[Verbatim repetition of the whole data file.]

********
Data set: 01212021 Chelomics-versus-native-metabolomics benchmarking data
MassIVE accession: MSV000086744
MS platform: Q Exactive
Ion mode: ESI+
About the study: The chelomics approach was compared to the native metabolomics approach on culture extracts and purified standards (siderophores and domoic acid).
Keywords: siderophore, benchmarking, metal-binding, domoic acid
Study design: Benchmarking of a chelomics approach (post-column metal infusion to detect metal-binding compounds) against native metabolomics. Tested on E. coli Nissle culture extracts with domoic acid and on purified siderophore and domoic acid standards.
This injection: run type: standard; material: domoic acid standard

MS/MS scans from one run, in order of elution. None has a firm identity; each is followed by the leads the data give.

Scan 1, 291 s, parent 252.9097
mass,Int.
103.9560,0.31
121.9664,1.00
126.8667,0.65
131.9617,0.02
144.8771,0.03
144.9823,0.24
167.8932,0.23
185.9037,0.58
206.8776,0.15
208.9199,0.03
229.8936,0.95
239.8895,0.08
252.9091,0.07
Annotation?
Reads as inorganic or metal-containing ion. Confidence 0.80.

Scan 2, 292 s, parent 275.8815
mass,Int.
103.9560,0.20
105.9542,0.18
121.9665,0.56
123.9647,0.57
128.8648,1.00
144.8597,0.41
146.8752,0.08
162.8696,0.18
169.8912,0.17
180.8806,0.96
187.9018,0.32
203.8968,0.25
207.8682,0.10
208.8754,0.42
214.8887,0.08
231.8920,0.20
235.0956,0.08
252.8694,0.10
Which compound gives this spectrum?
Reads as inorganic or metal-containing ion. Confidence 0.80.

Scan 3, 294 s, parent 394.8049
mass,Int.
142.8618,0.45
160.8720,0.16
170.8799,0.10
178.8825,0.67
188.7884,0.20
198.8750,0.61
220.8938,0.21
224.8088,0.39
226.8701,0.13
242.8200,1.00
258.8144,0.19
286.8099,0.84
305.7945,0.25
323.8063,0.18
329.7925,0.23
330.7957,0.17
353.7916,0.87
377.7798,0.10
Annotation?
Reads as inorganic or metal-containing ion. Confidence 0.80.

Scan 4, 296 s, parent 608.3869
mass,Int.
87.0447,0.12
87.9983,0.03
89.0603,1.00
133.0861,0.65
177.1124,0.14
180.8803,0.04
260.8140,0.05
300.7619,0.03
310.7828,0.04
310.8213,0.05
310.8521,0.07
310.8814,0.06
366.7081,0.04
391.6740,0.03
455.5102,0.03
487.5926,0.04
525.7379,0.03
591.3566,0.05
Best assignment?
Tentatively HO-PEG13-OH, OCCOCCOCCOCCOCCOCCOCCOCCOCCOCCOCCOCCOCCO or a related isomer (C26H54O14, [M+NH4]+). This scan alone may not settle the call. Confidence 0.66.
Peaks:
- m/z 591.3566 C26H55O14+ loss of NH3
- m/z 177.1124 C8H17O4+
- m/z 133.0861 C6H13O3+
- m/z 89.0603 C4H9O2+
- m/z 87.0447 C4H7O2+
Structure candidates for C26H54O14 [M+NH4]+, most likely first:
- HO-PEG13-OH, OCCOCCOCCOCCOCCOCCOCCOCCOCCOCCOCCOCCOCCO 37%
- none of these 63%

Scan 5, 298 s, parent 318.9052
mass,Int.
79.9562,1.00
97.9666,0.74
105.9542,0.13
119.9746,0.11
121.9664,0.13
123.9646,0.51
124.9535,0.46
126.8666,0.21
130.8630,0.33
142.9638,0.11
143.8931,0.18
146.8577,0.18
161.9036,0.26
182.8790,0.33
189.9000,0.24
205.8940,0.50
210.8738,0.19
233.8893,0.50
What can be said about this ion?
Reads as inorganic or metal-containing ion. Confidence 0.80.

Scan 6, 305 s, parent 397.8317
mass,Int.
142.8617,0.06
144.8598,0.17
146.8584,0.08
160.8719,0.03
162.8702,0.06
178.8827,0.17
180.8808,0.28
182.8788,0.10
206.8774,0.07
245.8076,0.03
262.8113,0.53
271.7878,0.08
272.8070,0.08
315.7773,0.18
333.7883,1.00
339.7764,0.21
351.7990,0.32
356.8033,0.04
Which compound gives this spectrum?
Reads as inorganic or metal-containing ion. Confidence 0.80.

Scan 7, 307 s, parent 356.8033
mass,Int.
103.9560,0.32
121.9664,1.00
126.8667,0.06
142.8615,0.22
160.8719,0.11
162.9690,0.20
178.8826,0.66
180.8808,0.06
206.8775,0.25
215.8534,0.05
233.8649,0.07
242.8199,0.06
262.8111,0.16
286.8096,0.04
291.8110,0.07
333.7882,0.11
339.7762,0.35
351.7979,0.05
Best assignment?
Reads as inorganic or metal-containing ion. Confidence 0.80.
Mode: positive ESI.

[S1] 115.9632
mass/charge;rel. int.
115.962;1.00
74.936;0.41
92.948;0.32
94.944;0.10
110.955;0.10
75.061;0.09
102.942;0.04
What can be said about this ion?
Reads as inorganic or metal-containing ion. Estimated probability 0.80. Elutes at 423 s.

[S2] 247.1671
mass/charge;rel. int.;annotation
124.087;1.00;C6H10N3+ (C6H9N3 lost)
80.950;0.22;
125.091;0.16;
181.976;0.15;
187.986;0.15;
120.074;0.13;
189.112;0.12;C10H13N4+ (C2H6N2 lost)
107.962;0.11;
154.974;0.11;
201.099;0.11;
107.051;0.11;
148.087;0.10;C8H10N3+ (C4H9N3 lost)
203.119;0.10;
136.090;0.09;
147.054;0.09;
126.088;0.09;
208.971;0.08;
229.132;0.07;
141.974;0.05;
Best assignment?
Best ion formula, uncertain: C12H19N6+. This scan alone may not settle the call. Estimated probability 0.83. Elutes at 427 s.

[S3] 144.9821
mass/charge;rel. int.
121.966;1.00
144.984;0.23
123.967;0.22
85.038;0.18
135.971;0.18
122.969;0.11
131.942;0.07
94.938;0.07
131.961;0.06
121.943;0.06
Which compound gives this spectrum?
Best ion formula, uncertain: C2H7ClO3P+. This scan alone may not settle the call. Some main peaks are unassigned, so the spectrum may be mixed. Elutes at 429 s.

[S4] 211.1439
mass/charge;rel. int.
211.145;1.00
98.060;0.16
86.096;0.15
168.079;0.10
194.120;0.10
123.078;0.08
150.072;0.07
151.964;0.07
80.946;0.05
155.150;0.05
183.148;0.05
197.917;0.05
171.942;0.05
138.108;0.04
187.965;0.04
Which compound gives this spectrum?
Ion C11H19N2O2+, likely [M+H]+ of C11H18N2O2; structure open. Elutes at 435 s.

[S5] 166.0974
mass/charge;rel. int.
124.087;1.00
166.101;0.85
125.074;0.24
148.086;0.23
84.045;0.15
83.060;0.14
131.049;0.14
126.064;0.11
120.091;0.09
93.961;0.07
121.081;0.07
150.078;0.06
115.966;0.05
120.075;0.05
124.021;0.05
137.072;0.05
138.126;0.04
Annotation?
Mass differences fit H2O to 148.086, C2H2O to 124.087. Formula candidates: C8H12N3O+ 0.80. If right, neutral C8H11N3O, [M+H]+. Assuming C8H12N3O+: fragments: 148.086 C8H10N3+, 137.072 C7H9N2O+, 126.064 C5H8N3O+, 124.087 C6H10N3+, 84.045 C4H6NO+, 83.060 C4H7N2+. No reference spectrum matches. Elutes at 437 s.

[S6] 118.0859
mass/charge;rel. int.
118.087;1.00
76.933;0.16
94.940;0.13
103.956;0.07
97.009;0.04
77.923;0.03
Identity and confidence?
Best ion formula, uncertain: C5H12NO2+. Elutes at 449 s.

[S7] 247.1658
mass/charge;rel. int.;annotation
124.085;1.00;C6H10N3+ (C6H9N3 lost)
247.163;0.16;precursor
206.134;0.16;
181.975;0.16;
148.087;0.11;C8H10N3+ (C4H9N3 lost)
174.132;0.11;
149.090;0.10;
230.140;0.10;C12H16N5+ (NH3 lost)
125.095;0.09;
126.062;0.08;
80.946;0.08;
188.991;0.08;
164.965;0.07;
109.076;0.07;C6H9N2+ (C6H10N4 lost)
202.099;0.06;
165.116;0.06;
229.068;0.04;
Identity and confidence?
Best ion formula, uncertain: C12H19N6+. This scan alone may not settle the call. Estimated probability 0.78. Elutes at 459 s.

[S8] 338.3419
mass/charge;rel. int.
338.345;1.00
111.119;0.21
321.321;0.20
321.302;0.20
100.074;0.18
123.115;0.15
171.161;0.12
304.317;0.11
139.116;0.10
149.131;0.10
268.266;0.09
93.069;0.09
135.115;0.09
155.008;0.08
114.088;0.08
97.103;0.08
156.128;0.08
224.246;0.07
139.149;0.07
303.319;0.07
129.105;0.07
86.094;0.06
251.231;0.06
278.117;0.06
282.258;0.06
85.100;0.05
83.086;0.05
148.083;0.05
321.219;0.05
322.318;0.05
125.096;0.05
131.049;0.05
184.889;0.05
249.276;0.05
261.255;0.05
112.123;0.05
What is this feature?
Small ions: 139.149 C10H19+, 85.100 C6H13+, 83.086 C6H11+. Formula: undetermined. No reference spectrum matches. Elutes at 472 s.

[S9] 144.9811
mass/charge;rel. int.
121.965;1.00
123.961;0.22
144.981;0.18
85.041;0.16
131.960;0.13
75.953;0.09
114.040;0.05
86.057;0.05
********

Data set: 01212021 Chelomics-versus-native-metabolomics benchmarking data
MassIVE accession: MSV000086744
MS platform: Q Exactive
Ion mode: ESI+
About the study: The chelomics approach was compared to the native metabolomics approach on culture extracts and purified standards (siderophores and domoic acid).
Keywords: siderophore, benchmarking, metal-binding, domoic acid
Study design: Benchmarking of a chelomics approach (post-column metal infusion to detect metal-binding compounds) against native metabolomics. Tested on E. coli Nissle culture extracts with domoic acid and on purified siderophore and domoic acid standards.
This injection: run type: standard; material: domoic acid standard

MS/MS scans from one run, in order of elution. None has a firm identity; each is followed by the leads the data give.

Scan 1, 291 s, parent 252.9097
mass,Int.
103.9560,0.31
121.9664,1.00
126.8667,0.65
131.9617,0.02
144.8771,0.03
144.9823,0.24
167.8932,0.23
185.9037,0.58
206.8776,0.15
208.9199,0.03
229.8936,0.95
239.8895,0.08
252.9091,0.07
Annotation?
Reads as inorganic or metal-containing ion. Confidence 0.80.

Scan 2, 292 s, parent 275.8815
mass,Int.
103.9560,0.20
105.9542,0.18
121.9665,0.56
123.9647,0.57
128.8648,1.00
144.8597,0.41
146.8752,0.08
162.8696,0.18
169.8912,0.17
180.8806,0.96
187.9018,0.32
203.8968,0.25
207.8682,0.10
208.8754,0.42
214.8887,0.08
231.8920,0.20
235.0956,0.08
252.8694,0.10
Which compound gives this spectrum?
Reads as inorganic or metal-containing ion. Confidence 0.80.

Scan 3, 294 s, parent 394.8049
mass,Int.
142.8618,0.45
160.8720,0.16
170.8799,0.10
178.8825,0.67
188.7884,0.20
198.8750,0.61
220.8938,0.21
224.8088,0.39
226.8701,0.13
242.8200,1.00
258.8144,0.19
286.8099,0.84
305.7945,0.25
323.8063,0.18
329.7925,0.23
330.7957,0.17
353.7916,0.87
377.7798,0.10
Annotation?
Reads as inorganic or metal-containing ion. Confidence 0.80.

Scan 4, 296 s, parent 608.3869
mass,Int.
87.0447,0.12
87.9983,0.03
89.0603,1.00
133.0861,0.65
177.1124,0.14
180.8803,0.04
260.8140,0.05
300.7619,0.03
310.7828,0.04
310.8213,0.05
310.8521,0.07
310.8814,0.06
366.7081,0.04
391.6740,0.03
455.5102,0.03
487.5926,0.04
525.7379,0.03
591.3566,0.05
Best assignment?
Tentatively HO-PEG13-OH, OCCOCCOCCOCCOCCOCCOCCOCCOCCOCCOCCOCCOCCO or a related isomer (C26H54O14, [M+NH4]+). This scan alone may not settle the call. Confidence 0.66.
Peaks:
- m/z 591.3566 C26H55O14+ loss of NH3
- m/z 177.1124 C8H17O4+
- m/z 133.0861 C6H13O3+
- m/z 89.0603 C4H9O2+
- m/z 87.0447 C4H7O2+
Structure candidates for C26H54O14 [M+NH4]+, most likely first:
- HO-PEG13-OH, OCCOCCOCCOCCOCCOCCOCCOCCOCCOCCOCCOCCOCCO 37%
- none of these 63%

Scan 5, 298 s, parent 318.9052
mass,Int.
79.9562,1.00
97.9666,0.74
105.9542,0.13
119.9746,0.11
121.9664,0.13
123.9646,0.51
124.9535,0.46
126.8666,0.21
130.8630,0.33
142.9638,0.11
143.8931,0.18
146.8577,0.18
161.9036,0.26
182.8790,0.33
189.9000,0.24
205.8940,0.50
210.8738,0.19
233.8893,0.50
What can be said about this ion?
Reads as inorganic or metal-containing ion. Confidence 0.80.

Scan 6, 305 s, parent 397.8317
mass,Int.
142.8617,0.06
144.8598,0.17
146.8584,0.08
160.8719,0.03
162.8702,0.06
178.8827,0.17
180.8808,0.28
182.8788,0.10
206.8774,0.07
245.8076,0.03
262.8113,0.53
271.7878,0.08
272.8070,0.08
315.7773,0.18
333.7883,1.00
339.7764,0.21
351.7990,0.32
356.8033,0.04
Which compound gives this spectrum?
Reads as inorganic or metal-containing ion. Confidence 0.80.

Scan 7, 307 s, parent 356.8033
mass,Int.
103.9560,0.32
121.9664,1.00
126.8667,0.06
142.8615,0.22
160.8719,0.11
162.9690,0.20
178.8826,0.66
180.8808,0.06
206.8775,0.25
215.8534,0.05
233.8649,0.07
242.8199,0.06
262.8111,0.16
286.8096,0.04
291.8110,0.07
333.7882,0.11
339.7762,0.35
351.7979,0.05
Best assignment?
Reads as inorganic or metal-containing ion. Confidence 0.80.
Mode: positive ESI.

[S1] 115.9632
mass/charge;rel. int.
115.962;1.00
74.936;0.41
92.948;0.32
94.944;0.10
110.955;0.10
75.061;0.09
102.942;0.04
What can be said about this ion?
Reads as inorganic or metal-containing ion. Estimated probability 0.80. Elutes at 423 s.

[S2] 247.1671
mass/charge;rel. int.;annotation
124.087;1.00;C6H10N3+ (C6H9N3 lost)
80.950;0.22;
125.091;0.16;
181.976;0.15;
187.986;0.15;
120.074;0.13;
189.112;0.12;C10H13N4+ (C2H6N2 lost)
107.962;0.11;
154.974;0.11;
201.099;0.11;
107.051;0.11;
148.087;0.10;C8H10N3+ (C4H9N3 lost)
203.119;0.10;
136.090;0.09;
147.054;0.09;
126.088;0.09;
208.971;0.08;
229.132;0.07;
141.974;0.05;
Best assignment?
Best ion formula, uncertain: C12H19N6+. This scan alone may not settle the call. Estimated probability 0.83. Elutes at 427 s.

[S3] 144.9821
mass/charge;rel. int.
121.966;1.00
144.984;0.23
123.967;0.22
85.038;0.18
135.971;0.18
122.969;0.11
131.942;0.07
94.938;0.07
131.961;0.06
121.943;0.06
Which compound gives this spectrum?
Best ion formula, uncertain: C2H7ClO3P+. This scan alone may not settle the call. Some main peaks are unassigned, so the spectrum may be mixed. Elutes at 429 s.

[S4] 211.1439
mass/charge;rel. int.
211.145;1.00
98.060;0.16
86.096;0.15
168.079;0.10
194.120;0.10
123.078;0.08
150.072;0.07
151.964;0.07
80.946;0.05
155.150;0.05
183.148;0.05
197.917;0.05
171.942;0.05
138.108;0.04
187.965;0.04
Which compound gives this spectrum?
Ion C11H19N2O2+, likely [M+H]+ of C11H18N2O2; structure open. Elutes at 435 s.

[S5] 166.0974
mass/charge;rel. int.
124.087;1.00
166.101;0.85
125.074;0.24
148.086;0.23
84.045;0.15
83.060;0.14
131.049;0.14
126.064;0.11
120.091;0.09
93.961;0.07
121.081;0.07
150.078;0.06
115.966;0.05
120.075;0.05
124.021;0.05
137.072;0.05
138.126;0.04
Annotation?
Mass differences fit H2O to 148.086, C2H2O to 124.087. Formula candidates: C8H12N3O+ 0.80. If right, neutral C8H11N3O, [M+H]+. Assuming C8H12N3O+: fragments: 148.086 C8H10N3+, 137.072 C7H9N2O+, 126.064 C5H8N3O+, 124.087 C6H10N3+, 84.045 C4H6NO+, 83.060 C4H7N2+. No reference spectrum matches. Elutes at 437 s.

[S6] 118.0859
mass/charge;rel. int.
118.087;1.00
76.933;0.16
94.940;0.13
103.956;0.07
97.009;0.04
77.923;0.03
Identity and confidence?
Best ion formula, uncertain: C5H12NO2+. Elutes at 449 s.

[S7] 247.1658
mass/charge;rel. int.;annotation
124.085;1.00;C6H10N3+ (C6H9N3 lost)
247.163;0.16;precursor
206.134;0.16;
181.975;0.16;
148.087;0.11;C8H10N3+ (C4H9N3 lost)
174.132;0.11;
149.090;0.10;
230.140;0.10;C12H16N5+ (NH3 lost)
125.095;0.09;
126.062;0.08;
80.946;0.08;
188.991;0.08;
164.965;0.07;
109.076;0.07;C6H9N2+ (C6H10N4 lost)
202.099;0.06;
165.116;0.06;
229.068;0.04;
Identity and confidence?
Best ion formula, uncertain: C12H19N6+. This scan alone may not settle the call. Estimated probability 0.78. Elutes at 459 s.

[S8] 338.3419
mass/charge;rel. int.
338.345;1.00
111.119;0.21
321.321;0.20
321.302;0.20
100.074;0.18
123.115;0.15
171.161;0.12
304.317;0.11
139.116;0.10
149.131;0.10
268.266;0.09
93.069;0.09
135.115;0.09
155.008;0.08
114.088;0.08
97.103;0.08
156.128;0.08
224.246;0.07
139.149;0.07
303.319;0.07
129.105;0.07
86.094;0.06
251.231;0.06
278.117;0.06
282.258;0.06
85.100;0.05
83.086;0.05
148.083;0.05
321.219;0.05
322.318;0.05
125.096;0.05
131.049;0.05
184.889;0.05
249.276;0.05
261.255;0.05
112.123;0.05
What is this feature?
Small ions: 139.149 C10H19+, 85.100 C6H13+, 83.086 C6H11+. Formula: undetermined. No reference spectrum matches. Elutes at 472 s.

[S9] 144.9811
mass/charge;rel. int.
121.965;1.00
123.961;0.22
144.981;0.18
85.041;0.16
131.960;0.13
75.953;0.09
114.040;0.05
86.057;0.05